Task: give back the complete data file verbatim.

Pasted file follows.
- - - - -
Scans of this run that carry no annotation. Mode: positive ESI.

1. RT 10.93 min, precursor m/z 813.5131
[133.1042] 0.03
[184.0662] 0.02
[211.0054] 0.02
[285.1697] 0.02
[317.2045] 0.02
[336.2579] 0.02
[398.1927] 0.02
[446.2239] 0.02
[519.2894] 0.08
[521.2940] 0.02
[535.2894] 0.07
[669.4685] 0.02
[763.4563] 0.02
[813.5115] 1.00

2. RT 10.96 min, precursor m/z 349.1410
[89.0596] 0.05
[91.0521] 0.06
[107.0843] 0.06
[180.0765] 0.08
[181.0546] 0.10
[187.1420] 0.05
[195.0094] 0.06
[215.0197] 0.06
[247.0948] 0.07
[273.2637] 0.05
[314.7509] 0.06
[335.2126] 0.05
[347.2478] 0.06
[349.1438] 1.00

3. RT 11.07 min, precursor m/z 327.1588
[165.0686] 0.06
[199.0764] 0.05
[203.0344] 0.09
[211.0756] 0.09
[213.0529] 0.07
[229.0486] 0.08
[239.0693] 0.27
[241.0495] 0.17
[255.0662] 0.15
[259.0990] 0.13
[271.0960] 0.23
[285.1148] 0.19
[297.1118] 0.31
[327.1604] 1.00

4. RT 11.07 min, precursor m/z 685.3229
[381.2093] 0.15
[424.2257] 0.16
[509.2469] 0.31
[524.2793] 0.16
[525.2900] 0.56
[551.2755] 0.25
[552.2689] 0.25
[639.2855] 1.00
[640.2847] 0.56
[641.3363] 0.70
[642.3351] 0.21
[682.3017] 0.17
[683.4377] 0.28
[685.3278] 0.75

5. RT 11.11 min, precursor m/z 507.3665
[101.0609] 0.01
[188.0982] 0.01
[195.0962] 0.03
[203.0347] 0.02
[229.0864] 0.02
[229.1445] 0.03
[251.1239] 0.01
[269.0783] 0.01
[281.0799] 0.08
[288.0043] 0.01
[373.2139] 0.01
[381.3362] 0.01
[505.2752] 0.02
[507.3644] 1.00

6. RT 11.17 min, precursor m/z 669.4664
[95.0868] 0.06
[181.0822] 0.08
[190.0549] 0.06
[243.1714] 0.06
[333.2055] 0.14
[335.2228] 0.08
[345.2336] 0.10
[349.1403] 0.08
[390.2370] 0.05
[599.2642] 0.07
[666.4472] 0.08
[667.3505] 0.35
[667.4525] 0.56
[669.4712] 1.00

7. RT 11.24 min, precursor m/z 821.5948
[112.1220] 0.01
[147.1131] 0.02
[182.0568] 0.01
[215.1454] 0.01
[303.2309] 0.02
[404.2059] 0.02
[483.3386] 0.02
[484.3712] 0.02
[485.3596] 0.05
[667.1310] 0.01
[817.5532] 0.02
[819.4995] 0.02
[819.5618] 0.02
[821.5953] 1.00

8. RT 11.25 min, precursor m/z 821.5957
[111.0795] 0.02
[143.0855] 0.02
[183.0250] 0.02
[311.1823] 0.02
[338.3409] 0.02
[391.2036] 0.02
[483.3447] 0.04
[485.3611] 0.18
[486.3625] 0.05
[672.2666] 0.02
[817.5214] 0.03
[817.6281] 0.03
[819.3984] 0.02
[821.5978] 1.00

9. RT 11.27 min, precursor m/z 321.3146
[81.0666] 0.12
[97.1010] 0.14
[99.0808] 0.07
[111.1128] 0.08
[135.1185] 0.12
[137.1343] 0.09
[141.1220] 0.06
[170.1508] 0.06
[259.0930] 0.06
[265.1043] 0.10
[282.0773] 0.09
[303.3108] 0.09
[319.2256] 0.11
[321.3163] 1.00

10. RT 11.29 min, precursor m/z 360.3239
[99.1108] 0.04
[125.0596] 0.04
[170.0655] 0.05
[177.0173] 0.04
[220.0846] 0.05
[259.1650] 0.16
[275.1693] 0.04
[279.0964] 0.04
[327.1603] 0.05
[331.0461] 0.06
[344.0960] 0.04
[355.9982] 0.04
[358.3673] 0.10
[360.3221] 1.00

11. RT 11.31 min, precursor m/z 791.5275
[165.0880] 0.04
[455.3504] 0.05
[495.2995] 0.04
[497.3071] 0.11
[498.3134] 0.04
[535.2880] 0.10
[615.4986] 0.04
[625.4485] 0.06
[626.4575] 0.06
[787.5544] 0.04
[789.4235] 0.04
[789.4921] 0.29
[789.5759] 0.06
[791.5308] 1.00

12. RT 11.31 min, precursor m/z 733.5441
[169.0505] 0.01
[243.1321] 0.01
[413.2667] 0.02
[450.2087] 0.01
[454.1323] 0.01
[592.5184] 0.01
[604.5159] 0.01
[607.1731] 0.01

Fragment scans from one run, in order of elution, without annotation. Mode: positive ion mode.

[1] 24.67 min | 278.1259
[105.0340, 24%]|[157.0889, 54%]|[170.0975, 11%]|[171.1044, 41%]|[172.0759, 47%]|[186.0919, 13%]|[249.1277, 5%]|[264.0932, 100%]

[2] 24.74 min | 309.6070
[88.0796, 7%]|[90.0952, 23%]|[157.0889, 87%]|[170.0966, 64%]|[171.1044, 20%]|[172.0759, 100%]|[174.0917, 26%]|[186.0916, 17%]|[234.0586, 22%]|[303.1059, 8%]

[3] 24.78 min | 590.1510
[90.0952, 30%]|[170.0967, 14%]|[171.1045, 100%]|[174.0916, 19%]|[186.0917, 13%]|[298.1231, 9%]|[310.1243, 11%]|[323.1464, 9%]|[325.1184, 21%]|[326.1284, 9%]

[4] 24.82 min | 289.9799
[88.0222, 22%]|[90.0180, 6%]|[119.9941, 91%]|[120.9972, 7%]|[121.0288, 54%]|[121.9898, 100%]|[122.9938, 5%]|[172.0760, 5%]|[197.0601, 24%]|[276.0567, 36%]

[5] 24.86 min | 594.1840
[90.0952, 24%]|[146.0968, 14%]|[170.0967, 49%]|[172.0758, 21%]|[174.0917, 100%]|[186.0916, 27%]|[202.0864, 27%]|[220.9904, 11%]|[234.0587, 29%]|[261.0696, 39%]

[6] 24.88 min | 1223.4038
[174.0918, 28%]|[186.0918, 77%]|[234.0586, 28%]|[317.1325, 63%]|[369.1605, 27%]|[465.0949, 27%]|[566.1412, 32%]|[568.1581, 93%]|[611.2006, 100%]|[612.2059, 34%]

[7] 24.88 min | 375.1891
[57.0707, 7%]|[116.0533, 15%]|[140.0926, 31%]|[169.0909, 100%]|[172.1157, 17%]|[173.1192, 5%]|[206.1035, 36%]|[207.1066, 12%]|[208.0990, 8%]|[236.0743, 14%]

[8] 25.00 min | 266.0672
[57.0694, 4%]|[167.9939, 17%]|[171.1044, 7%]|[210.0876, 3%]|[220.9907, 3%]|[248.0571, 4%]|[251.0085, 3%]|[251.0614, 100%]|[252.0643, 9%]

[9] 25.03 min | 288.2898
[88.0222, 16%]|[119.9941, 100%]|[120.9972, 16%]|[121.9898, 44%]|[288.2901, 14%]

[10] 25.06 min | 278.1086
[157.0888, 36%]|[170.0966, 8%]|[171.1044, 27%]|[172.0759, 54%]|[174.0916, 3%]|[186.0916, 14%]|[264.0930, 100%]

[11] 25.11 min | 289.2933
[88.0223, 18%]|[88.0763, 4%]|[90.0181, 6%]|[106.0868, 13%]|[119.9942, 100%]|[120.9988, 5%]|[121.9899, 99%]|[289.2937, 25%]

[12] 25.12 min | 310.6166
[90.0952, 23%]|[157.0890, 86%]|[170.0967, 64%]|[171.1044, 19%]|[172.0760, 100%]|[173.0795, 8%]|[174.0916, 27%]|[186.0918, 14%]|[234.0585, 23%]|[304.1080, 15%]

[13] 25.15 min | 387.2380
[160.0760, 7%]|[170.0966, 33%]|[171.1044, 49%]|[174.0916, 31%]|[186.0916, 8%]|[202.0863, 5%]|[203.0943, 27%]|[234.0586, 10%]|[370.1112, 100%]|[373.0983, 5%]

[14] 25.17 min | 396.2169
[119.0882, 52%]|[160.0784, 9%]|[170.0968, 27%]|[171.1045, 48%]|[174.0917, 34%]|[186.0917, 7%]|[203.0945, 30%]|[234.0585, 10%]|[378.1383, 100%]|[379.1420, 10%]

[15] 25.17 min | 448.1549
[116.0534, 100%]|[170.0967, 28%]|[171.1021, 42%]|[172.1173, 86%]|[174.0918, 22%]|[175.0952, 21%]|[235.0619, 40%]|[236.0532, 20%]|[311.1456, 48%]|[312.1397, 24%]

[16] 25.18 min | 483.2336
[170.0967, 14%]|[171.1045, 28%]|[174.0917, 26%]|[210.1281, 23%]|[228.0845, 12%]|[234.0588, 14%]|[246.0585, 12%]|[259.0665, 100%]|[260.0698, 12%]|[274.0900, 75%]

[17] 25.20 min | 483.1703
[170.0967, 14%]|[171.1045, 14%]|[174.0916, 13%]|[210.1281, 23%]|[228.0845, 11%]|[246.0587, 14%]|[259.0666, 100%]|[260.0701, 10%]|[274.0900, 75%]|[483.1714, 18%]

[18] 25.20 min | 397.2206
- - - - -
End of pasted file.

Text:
Scans of this run that carry no annotation. Mode: positive ESI.

1. RT 10.93 min, precursor m/z 813.5131
[133.1042] 0.03
[184.0662] 0.02
[211.0054] 0.02
[285.1697] 0.02
[317.2045] 0.02
[336.2579] 0.02
[398.1927] 0.02
[446.2239] 0.02
[519.2894] 0.08
[521.2940] 0.02
[535.2894] 0.07
[669.4685] 0.02
[763.4563] 0.02
[813.5115] 1.00

2. RT 10.96 min, precursor m/z 349.1410
[89.0596] 0.05
[91.0521] 0.06
[107.0843] 0.06
[180.0765] 0.08
[181.0546] 0.10
[187.1420] 0.05
[195.0094] 0.06
[215.0197] 0.06
[247.0948] 0.07
[273.2637] 0.05
[314.7509] 0.06
[335.2126] 0.05
[347.2478] 0.06
[349.1438] 1.00

3. RT 11.07 min, precursor m/z 327.1588
[165.0686] 0.06
[199.0764] 0.05
[203.0344] 0.09
[211.0756] 0.09
[213.0529] 0.07
[229.0486] 0.08
[239.0693] 0.27
[241.0495] 0.17
[255.0662] 0.15
[259.0990] 0.13
[271.0960] 0.23
[285.1148] 0.19
[297.1118] 0.31
[327.1604] 1.00

4. RT 11.07 min, precursor m/z 685.3229
[381.2093] 0.15
[424.2257] 0.16
[509.2469] 0.31
[524.2793] 0.16
[525.2900] 0.56
[551.2755] 0.25
[552.2689] 0.25
[639.2855] 1.00
[640.2847] 0.56
[641.3363] 0.70
[642.3351] 0.21
[682.3017] 0.17
[683.4377] 0.28
[685.3278] 0.75

5. RT 11.11 min, precursor m/z 507.3665
[101.0609] 0.01
[188.0982] 0.01
[195.0962] 0.03
[203.0347] 0.02
[229.0864] 0.02
[229.1445] 0.03
[251.1239] 0.01
[269.0783] 0.01
[281.0799] 0.08
[288.0043] 0.01
[373.2139] 0.01
[381.3362] 0.01
[505.2752] 0.02
[507.3644] 1.00

6. RT 11.17 min, precursor m/z 669.4664
[95.0868] 0.06
[181.0822] 0.08
[190.0549] 0.06
[243.1714] 0.06
[333.2055] 0.14
[335.2228] 0.08
[345.2336] 0.10
[349.1403] 0.08
[390.2370] 0.05
[599.2642] 0.07
[666.4472] 0.08
[667.3505] 0.35
[667.4525] 0.56
[669.4712] 1.00

7. RT 11.24 min, precursor m/z 821.5948
[112.1220] 0.01
[147.1131] 0.02
[182.0568] 0.01
[215.1454] 0.01
[303.2309] 0.02
[404.2059] 0.02
[483.3386] 0.02
[484.3712] 0.02
[485.3596] 0.05
[667.1310] 0.01
[817.5532] 0.02
[819.4995] 0.02
[819.5618] 0.02
[821.5953] 1.00

8. RT 11.25 min, precursor m/z 821.5957
[111.0795] 0.02
[143.0855] 0.02
[183.0250] 0.02
[311.1823] 0.02
[338.3409] 0.02
[391.2036] 0.02
[483.3447] 0.04
[485.3611] 0.18
[486.3625] 0.05
[672.2666] 0.02
[817.5214] 0.03
[817.6281] 0.03
[819.3984] 0.02
[821.5978] 1.00

9. RT 11.27 min, precursor m/z 321.3146
[81.0666] 0.12
[97.1010] 0.14
[99.0808] 0.07
[111.1128] 0.08
[135.1185] 0.12
[137.1343] 0.09
[141.1220] 0.06
[170.1508] 0.06
[259.0930] 0.06
[265.1043] 0.10
[282.0773] 0.09
[303.3108] 0.09
[319.2256] 0.11
[321.3163] 1.00

10. RT 11.29 min, precursor m/z 360.3239
[99.1108] 0.04
[125.0596] 0.04
[170.0655] 0.05
[177.0173] 0.04
[220.0846] 0.05
[259.1650] 0.16
[275.1693] 0.04
[279.0964] 0.04
[327.1603] 0.05
[331.0461] 0.06
[344.0960] 0.04
[355.9982] 0.04
[358.3673] 0.10
[360.3221] 1.00

11. RT 11.31 min, precursor m/z 791.5275
[165.0880] 0.04
[455.3504] 0.05
[495.2995] 0.04
[497.3071] 0.11
[498.3134] 0.04
[535.2880] 0.10
[615.4986] 0.04
[625.4485] 0.06
[626.4575] 0.06
[787.5544] 0.04
[789.4235] 0.04
[789.4921] 0.29
[789.5759] 0.06
[791.5308] 1.00

12. RT 11.31 min, precursor m/z 733.5441
[169.0505] 0.01
[243.1321] 0.01
[413.2667] 0.02
[450.2087] 0.01
[454.1323] 0.01
[592.5184] 0.01
[604.5159] 0.01
[607.1731] 0.01

Fragment scans from one run, in order of elution, without annotation. Mode: positive ion mode.

[1] 24.67 min | 278.1259
[105.0340, 24%]|[157.0889, 54%]|[170.0975, 11%]|[171.1044, 41%]|[172.0759, 47%]|[186.0919, 13%]|[249.1277, 5%]|[264.0932, 100%]

[2] 24.74 min | 309.6070
[88.0796, 7%]|[90.0952, 23%]|[157.0889, 87%]|[170.0966, 64%]|[171.1044, 20%]|[172.0759, 100%]|[174.0917, 26%]|[186.0916, 17%]|[234.0586, 22%]|[303.1059, 8%]

[3] 24.78 min | 590.1510
[90.0952, 30%]|[170.0967, 14%]|[171.1045, 100%]|[174.0916, 19%]|[186.0917, 13%]|[298.1231, 9%]|[310.1243, 11%]|[323.1464, 9%]|[325.1184, 21%]|[326.1284, 9%]

[4] 24.82 min | 289.9799
[88.0222, 22%]|[90.0180, 6%]|[119.9941, 91%]|[120.9972, 7%]|[121.0288, 54%]|[121.9898, 100%]|[122.9938, 5%]|[172.0760, 5%]|[197.0601, 24%]|[276.0567, 36%]

[5] 24.86 min | 594.1840
[90.0952, 24%]|[146.0968, 14%]|[170.0967, 49%]|[172.0758, 21%]|[174.0917, 100%]|[186.0916, 27%]|[202.0864, 27%]|[220.9904, 11%]|[234.0587, 29%]|[261.0696, 39%]

[6] 24.88 min | 1223.4038
[174.0918, 28%]|[186.0918, 77%]|[234.0586, 28%]|[317.1325, 63%]|[369.1605, 27%]|[465.0949, 27%]|[566.1412, 32%]|[568.1581, 93%]|[611.2006, 100%]|[612.2059, 34%]

[7] 24.88 min | 375.1891
[57.0707, 7%]|[116.0533, 15%]|[140.0926, 31%]|[169.0909, 100%]|[172.1157, 17%]|[173.1192, 5%]|[206.1035, 36%]|[207.1066, 12%]|[208.0990, 8%]|[236.0743, 14%]

[8] 25.00 min | 266.0672
[57.0694, 4%]|[167.9939, 17%]|[171.1044, 7%]|[210.0876, 3%]|[220.9907, 3%]|[248.0571, 4%]|[251.0085, 3%]|[251.0614, 100%]|[252.0643, 9%]

[9] 25.03 min | 288.2898
[88.0222, 16%]|[119.9941, 100%]|[120.9972, 16%]|[121.9898, 44%]|[288.2901, 14%]

[10] 25.06 min | 278.1086
[157.0888, 36%]|[170.0966, 8%]|[171.1044, 27%]|[172.0759, 54%]|[174.0916, 3%]|[186.0916, 14%]|[264.0930, 100%]

[11] 25.11 min | 289.2933
[88.0223, 18%]|[88.0763, 4%]|[90.0181, 6%]|[106.0868, 13%]|[119.9942, 100%]|[120.9988, 5%]|[121.9899, 99%]|[289.2937, 25%]

[12] 25.12 min | 310.6166
[90.0952, 23%]|[157.0890, 86%]|[170.0967, 64%]|[171.1044, 19%]|[172.0760, 100%]|[173.0795, 8%]|[174.0916, 27%]|[186.0918, 14%]|[234.0585, 23%]|[304.1080, 15%]

[13] 25.15 min | 387.2380
[160.0760, 7%]|[170.0966, 33%]|[171.1044, 49%]|[174.0916, 31%]|[186.0916, 8%]|[202.0863, 5%]|[203.0943, 27%]|[234.0586, 10%]|[370.1112, 100%]|[373.0983, 5%]

[14] 25.17 min | 396.2169
[119.0882, 52%]|[160.0784, 9%]|[170.0968, 27%]|[171.1045, 48%]|[174.0917, 34%]|[186.0917, 7%]|[203.0945, 30%]|[234.0585, 10%]|[378.1383, 100%]|[379.1420, 10%]

[15] 25.17 min | 448.1549
[116.0534, 100%]|[170.0967, 28%]|[171.1021, 42%]|[172.1173, 86%]|[174.0918, 22%]|[175.0952, 21%]|[235.0619, 40%]|[236.0532, 20%]|[311.1456, 48%]|[312.1397, 24%]

[16] 25.18 min | 483.2336
[170.0967, 14%]|[171.1045, 28%]|[174.0917, 26%]|[210.1281, 23%]|[228.0845, 12%]|[234.0588, 14%]|[246.0585, 12%]|[259.0665, 100%]|[260.0698, 12%]|[274.0900, 75%]

[17] 25.20 min | 483.1703
[170.0967, 14%]|[171.1045, 14%]|[174.0916, 13%]|[210.1281, 23%]|[228.0845, 11%]|[246.0587, 14%]|[259.0666, 100%]|[260.0701, 10%]|[274.0900, 75%]|[483.1714, 18%]

[18] 25.20 min | 397.2206